Nuse, Darsme, dhe Dhëndër; Bride, Weddings, and Groom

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Antigona, me, and Ardelina with makeup and hair for the final Albanian wedding. (Photo Credit Dave Strouse)

This week I was invited to the four-day wedding celebration. I have usually been invited to one or two parts of a wedding, but never all four days. My family through all my transitions here, the Alili family, invited me to experience four days of the wedding. I have always found weddings boring and too loud of music. Of course my first wedding was really exciting because I got to see all the traditional clothing.

All the recently married women (sometimes up to 4 years recently) dress up in their wedding dresses along with three other dresses and the traditional dimija. The dimija is this traditional pant/skirt that is a large amount of fabric collected at the waist and a long sleeve top that is embroider with gold thread. These brides/nuses dance around in a circle with these outfits in super high heels and lots of gold around their neck. The more gold a bride has the more wealthy the family she is marrying into is. It is a sign of status when these brides wear their expensive outfits and gold.

These past couple of days at the wedding have been the best. I couldn’t understand why the others weren’t as fun. Then, I realized, everyone at this wedding is smiling and laughing and truly enjoying themselves. If I ever get married and I decide to have a wedding I hope that everyone will be celebrating with laugher like at this wedding.

Antigona and Ardelina, the two sisters that took me in as their own sisters for the second I met them, created a safe and fun environment for me. The second I stepped into the dancing circle they grab my hand and smile. One of my goals in the Peace Corps was to make just two or three real friends. Make friends that I thought would last me the rest of my life. Little did I know that these two young ladies are more than friends, they are my sisters. Right now tears are falling down my face because I am scared to say goodbye to this precious family. Their mother calls me her daughter and defends me with passion. Their aunt teachers at my school and is the biggest advocate of any ideas I have. What more could you ever want? I knew the Peace Corps would be hard, but little did I know that honestly the hardest thing will be saying goodbye to this amazing family.

Anyways, back to the wedding, the first day of the wedding celebration is just with the groom’s family. This is the day that the groom’s family gathers all the clothing for the bride. This can vary from three dresses to eight dress…I know eight dresses for one night pretty intense. This night was filled with baklava, an amazing sweet layered dessert with walnuts and honey, loud music and lots of dancing. Something that I thought was really unique about this first night was half way through the night the loud music stopped and then the women got out traditional tambourines and sang traditional Albanian songs and danced. This was really enjoyable because I felt like I went back a hundred years. I was dancing to live music with the singers surrounding me. I am currently sick with a little scratchy voice and thus unable to produce any singing, but I clapped along and enjoyed the company.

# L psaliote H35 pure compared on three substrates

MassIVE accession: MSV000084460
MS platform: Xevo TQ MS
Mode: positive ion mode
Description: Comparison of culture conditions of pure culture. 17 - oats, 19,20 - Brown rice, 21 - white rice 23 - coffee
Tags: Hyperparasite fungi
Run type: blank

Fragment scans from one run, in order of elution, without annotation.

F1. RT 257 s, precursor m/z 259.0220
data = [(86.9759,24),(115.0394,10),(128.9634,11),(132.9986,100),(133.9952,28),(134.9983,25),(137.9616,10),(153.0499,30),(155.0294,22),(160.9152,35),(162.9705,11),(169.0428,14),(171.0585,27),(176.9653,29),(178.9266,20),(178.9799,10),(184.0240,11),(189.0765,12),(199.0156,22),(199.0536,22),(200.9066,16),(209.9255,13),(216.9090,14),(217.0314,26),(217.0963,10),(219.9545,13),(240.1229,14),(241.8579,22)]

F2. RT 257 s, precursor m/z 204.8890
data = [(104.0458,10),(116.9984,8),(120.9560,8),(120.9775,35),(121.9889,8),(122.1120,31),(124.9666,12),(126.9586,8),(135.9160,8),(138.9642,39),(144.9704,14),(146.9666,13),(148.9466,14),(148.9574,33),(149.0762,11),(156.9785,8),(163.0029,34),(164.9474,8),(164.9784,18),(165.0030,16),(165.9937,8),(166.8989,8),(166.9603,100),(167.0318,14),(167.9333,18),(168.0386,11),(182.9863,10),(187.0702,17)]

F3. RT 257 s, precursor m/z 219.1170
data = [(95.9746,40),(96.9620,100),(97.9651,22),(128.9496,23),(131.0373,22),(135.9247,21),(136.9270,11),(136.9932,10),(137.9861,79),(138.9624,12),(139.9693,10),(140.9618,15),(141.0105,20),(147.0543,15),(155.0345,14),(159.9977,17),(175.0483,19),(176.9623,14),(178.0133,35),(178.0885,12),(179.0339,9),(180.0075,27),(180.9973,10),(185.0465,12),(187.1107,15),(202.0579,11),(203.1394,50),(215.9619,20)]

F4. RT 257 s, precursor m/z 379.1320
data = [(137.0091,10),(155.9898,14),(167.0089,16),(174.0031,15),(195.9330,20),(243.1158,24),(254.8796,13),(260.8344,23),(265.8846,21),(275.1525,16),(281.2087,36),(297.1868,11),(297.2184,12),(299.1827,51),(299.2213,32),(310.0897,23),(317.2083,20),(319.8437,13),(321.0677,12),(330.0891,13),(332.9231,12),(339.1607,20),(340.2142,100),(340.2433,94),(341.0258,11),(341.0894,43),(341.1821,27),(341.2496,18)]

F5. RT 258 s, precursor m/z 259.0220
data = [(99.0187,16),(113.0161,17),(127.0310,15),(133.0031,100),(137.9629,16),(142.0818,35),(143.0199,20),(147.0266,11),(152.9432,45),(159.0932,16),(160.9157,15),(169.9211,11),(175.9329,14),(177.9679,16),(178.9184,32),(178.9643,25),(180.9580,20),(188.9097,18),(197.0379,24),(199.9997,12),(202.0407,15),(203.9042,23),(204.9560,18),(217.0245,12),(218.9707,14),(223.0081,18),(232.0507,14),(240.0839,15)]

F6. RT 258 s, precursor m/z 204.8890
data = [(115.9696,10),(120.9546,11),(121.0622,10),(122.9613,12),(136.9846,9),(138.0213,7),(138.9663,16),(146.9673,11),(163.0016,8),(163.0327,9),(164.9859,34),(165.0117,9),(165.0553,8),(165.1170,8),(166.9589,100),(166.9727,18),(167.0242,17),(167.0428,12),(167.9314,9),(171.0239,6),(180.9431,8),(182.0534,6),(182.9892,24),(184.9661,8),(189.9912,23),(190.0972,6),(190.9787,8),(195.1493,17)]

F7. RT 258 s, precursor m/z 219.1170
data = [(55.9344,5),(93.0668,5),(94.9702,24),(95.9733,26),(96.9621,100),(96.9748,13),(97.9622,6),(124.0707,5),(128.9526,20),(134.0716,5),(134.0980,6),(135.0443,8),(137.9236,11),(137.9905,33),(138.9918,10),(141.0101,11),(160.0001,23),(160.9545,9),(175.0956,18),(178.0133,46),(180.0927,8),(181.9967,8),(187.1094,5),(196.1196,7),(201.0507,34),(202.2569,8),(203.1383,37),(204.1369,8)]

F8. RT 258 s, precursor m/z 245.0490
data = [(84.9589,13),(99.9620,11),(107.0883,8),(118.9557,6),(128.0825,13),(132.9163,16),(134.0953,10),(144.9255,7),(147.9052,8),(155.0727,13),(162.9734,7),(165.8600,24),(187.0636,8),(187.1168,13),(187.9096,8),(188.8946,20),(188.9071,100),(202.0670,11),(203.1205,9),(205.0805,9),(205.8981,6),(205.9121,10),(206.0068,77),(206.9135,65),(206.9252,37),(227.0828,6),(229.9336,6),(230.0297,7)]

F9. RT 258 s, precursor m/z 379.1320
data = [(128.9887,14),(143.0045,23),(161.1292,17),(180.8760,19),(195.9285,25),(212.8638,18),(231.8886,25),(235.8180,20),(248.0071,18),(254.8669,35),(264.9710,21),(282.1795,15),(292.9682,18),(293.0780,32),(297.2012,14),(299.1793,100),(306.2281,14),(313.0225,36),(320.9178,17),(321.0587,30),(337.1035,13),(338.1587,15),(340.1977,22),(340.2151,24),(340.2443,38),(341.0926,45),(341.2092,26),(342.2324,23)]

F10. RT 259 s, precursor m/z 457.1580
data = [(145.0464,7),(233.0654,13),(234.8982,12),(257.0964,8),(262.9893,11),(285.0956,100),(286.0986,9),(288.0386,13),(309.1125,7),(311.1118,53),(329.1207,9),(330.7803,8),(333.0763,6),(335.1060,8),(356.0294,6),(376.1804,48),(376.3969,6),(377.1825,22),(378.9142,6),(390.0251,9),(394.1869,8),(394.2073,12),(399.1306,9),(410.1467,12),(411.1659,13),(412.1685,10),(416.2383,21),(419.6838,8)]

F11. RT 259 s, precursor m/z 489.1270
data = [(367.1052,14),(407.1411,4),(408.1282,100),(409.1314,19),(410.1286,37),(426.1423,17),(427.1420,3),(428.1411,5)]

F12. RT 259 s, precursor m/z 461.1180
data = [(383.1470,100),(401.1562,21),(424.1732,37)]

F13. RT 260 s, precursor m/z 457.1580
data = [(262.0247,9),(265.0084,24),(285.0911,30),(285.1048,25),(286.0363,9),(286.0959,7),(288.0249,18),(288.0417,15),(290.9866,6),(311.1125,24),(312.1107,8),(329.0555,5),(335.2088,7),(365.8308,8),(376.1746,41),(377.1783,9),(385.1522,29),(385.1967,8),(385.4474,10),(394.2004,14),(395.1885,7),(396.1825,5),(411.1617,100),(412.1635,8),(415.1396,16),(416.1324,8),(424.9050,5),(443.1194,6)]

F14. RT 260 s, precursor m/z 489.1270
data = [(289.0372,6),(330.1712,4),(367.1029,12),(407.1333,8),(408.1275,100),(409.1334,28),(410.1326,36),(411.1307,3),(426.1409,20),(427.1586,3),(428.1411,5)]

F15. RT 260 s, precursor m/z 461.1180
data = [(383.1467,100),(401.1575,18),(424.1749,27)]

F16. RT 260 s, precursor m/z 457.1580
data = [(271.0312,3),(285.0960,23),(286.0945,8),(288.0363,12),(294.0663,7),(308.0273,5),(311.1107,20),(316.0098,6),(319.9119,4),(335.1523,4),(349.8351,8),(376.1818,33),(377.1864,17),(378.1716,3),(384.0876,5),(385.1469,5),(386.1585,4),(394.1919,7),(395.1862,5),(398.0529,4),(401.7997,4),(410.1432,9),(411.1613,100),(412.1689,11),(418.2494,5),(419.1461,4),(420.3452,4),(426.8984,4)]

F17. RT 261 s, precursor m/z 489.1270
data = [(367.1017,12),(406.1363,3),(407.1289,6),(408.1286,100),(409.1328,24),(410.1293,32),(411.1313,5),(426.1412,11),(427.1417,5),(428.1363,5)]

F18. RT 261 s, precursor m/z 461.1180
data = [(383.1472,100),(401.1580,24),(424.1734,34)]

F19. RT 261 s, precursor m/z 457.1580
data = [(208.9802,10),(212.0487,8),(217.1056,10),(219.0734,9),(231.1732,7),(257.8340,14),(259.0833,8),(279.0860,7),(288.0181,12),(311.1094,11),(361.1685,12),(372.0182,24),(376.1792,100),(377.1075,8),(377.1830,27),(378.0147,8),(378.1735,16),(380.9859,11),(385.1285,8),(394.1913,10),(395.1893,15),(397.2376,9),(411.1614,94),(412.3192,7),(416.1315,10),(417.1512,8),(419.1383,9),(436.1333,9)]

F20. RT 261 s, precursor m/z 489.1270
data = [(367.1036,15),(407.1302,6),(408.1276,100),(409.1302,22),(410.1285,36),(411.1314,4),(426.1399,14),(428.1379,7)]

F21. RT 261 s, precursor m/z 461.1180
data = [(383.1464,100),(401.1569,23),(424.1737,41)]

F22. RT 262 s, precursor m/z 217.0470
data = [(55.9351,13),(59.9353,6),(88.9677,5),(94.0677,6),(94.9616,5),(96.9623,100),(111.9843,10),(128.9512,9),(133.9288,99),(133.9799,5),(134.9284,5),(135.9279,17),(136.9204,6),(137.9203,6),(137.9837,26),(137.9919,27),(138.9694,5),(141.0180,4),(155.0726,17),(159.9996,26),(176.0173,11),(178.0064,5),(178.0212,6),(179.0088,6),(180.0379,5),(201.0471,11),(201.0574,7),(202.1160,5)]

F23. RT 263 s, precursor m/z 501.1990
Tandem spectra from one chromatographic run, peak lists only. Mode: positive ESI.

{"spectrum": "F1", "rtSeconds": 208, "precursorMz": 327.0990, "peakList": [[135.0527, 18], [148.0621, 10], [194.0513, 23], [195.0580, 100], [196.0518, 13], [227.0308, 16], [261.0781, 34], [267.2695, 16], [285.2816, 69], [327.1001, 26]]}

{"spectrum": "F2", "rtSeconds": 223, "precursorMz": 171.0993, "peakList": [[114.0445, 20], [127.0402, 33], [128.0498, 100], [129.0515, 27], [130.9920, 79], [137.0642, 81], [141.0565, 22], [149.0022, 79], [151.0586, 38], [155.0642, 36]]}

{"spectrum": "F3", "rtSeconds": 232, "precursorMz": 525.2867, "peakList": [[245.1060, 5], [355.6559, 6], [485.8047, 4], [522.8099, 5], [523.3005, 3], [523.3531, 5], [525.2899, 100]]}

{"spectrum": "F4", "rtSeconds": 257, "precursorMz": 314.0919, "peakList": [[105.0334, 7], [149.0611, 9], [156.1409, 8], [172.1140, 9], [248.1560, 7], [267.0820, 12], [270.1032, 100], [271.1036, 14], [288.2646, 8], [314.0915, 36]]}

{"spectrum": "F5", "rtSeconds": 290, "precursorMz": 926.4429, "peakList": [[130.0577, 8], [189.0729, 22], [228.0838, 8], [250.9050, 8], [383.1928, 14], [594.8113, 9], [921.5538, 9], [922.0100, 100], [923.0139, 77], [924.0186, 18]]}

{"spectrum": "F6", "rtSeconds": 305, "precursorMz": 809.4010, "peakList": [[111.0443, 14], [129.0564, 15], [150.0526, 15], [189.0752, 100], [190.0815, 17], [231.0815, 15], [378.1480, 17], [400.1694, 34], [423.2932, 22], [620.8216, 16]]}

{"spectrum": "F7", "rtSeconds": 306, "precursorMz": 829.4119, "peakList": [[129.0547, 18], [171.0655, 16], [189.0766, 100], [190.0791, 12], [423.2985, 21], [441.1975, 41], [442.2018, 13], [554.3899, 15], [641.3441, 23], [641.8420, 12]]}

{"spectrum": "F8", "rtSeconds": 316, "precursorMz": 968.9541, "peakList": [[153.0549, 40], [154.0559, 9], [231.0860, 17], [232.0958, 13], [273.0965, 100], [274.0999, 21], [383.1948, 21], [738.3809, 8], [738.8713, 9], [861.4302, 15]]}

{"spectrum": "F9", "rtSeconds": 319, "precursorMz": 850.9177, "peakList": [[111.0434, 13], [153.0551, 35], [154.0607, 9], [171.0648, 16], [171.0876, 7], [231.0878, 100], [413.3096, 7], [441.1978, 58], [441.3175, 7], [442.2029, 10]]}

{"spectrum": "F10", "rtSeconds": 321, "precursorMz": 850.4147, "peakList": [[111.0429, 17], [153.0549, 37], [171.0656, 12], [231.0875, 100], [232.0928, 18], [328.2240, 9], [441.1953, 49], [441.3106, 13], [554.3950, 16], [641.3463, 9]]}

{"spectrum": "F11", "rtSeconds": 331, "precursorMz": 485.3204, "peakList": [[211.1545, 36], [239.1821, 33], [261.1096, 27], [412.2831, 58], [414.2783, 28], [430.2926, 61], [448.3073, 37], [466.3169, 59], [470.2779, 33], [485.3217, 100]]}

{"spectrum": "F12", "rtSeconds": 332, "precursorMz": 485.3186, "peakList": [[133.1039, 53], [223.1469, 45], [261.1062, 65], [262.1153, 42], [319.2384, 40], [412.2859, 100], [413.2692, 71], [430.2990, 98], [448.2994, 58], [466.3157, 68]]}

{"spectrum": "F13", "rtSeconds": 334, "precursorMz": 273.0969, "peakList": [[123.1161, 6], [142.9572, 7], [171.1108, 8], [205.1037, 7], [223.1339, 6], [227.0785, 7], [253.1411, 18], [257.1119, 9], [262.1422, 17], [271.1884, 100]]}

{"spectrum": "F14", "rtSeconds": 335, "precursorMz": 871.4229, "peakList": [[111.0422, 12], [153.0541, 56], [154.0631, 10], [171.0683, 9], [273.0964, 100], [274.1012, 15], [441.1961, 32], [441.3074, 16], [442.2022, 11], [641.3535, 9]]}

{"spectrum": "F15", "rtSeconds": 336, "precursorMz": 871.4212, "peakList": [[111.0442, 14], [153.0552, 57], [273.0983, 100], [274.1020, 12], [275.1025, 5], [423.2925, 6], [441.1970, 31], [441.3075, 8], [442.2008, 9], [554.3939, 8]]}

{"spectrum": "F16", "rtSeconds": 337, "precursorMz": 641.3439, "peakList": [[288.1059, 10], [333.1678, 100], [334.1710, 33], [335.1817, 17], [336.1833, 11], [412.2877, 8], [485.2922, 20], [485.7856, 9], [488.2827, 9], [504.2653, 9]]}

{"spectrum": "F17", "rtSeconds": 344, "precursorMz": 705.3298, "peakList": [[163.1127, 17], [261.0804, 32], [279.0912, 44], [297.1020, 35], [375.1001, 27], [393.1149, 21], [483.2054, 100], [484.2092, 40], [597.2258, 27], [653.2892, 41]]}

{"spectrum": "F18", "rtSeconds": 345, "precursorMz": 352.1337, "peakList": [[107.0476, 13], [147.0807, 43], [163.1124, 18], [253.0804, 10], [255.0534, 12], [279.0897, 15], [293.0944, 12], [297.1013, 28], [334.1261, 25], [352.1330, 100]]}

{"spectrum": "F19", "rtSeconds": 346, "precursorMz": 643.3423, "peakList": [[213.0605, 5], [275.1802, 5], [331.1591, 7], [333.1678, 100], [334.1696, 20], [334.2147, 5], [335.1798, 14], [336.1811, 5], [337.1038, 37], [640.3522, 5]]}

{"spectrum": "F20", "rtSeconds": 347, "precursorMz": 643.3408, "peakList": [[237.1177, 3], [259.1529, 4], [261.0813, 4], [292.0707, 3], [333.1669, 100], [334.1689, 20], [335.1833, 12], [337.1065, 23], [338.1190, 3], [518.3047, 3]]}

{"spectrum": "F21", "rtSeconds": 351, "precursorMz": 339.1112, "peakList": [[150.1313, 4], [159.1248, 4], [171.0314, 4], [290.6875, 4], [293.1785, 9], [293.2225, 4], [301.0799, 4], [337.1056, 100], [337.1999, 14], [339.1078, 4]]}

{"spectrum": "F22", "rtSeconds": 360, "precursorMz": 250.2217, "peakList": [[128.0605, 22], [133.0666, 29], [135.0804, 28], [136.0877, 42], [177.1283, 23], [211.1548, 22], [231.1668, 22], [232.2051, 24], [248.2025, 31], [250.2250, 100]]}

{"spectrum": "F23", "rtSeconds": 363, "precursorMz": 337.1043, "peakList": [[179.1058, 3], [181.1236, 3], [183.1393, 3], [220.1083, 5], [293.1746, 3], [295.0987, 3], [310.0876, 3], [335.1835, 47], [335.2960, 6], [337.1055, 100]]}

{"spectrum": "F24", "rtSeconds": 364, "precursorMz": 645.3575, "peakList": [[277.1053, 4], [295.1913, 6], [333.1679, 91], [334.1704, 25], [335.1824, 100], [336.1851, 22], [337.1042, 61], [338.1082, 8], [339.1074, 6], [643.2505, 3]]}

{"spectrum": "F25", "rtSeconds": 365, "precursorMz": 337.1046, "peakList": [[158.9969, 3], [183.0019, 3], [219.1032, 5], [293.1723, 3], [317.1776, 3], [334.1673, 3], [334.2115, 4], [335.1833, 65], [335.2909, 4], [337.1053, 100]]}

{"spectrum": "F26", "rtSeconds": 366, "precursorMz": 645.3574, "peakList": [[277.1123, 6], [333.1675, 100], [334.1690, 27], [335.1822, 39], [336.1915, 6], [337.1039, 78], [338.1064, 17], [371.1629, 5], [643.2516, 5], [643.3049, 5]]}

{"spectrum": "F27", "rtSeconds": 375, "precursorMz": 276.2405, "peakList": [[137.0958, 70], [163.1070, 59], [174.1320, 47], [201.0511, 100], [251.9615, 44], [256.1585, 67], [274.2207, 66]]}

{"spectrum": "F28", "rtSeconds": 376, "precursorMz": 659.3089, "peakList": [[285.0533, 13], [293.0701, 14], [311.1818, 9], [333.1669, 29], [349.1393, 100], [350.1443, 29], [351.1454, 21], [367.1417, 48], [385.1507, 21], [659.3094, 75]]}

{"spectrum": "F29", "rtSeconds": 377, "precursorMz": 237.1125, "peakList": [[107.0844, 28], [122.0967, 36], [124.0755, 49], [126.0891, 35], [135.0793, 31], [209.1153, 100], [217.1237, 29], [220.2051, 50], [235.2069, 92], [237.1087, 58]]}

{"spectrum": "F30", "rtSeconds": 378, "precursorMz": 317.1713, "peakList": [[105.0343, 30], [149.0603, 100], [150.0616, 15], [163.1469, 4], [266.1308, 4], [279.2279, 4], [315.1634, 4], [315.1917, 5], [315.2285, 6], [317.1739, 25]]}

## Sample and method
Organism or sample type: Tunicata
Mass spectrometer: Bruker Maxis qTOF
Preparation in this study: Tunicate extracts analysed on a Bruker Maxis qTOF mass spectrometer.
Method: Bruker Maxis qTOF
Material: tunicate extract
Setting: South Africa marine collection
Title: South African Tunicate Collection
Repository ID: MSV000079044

While this was going on girls and women would take turns being in the middle of the circle and showing off their traditional dance moves. This is not an american wedding so keep in mind the traditional dance moves were very similar to some traditional Indian moves with the hands moving as graceful swans. My wonderful friend Antigona pulled me into the center. I was only used to doing the traditional dancing while holding hands with other people. So this was the first time doing with without the hand guide and looking at other people’s feet to get on beat. Needless to say, I was an epic fail on my first attempt. But, later in the night I was pulled into the center again and apparently rocked it. There was one point were some old women were standing and clapping around the outside just enjoying my terrible interpretation of the Albanian traditional dancing. I was later pulled into a room where all the outfits were being collected. There were outfits worth thousands of euros and gold necklaces worth even more than that. Everyone has their priorities and goodness did Albanian have their priority set on weddings and the pure enchantment with the whole ritual.

The Alili family is unique because part of her family is Macedonian/Bosnian Muslim where the other part is Albanian. So there was several family member at the wedding that didn’t speak Albanian. I struggled with my Macedonian while I enjoyed the night with them. One of the sister’s Aunts joined the dancing circle during the night next to me and taught me a Bosnian version of the dance. I later found out she never dances because she has some serious knee problems, but she took the time to show me her culture and her traditional dance. This is what I am going to miss. These kind individuals excited to show me their world and I try to embrace whatever comes my way. So by the end of the first night I was full of juice, baklava and my feet hurt from so much dancing. Luckily I didn’t wear heels (ya…I don’t think that ever is going to happen) and I can’t even imagine how those poor brides/nuses feel with their poor feet dancing all night in high heels. There were three nuses at this first day of the wedding. They were all dressed in use outfits for this occasion.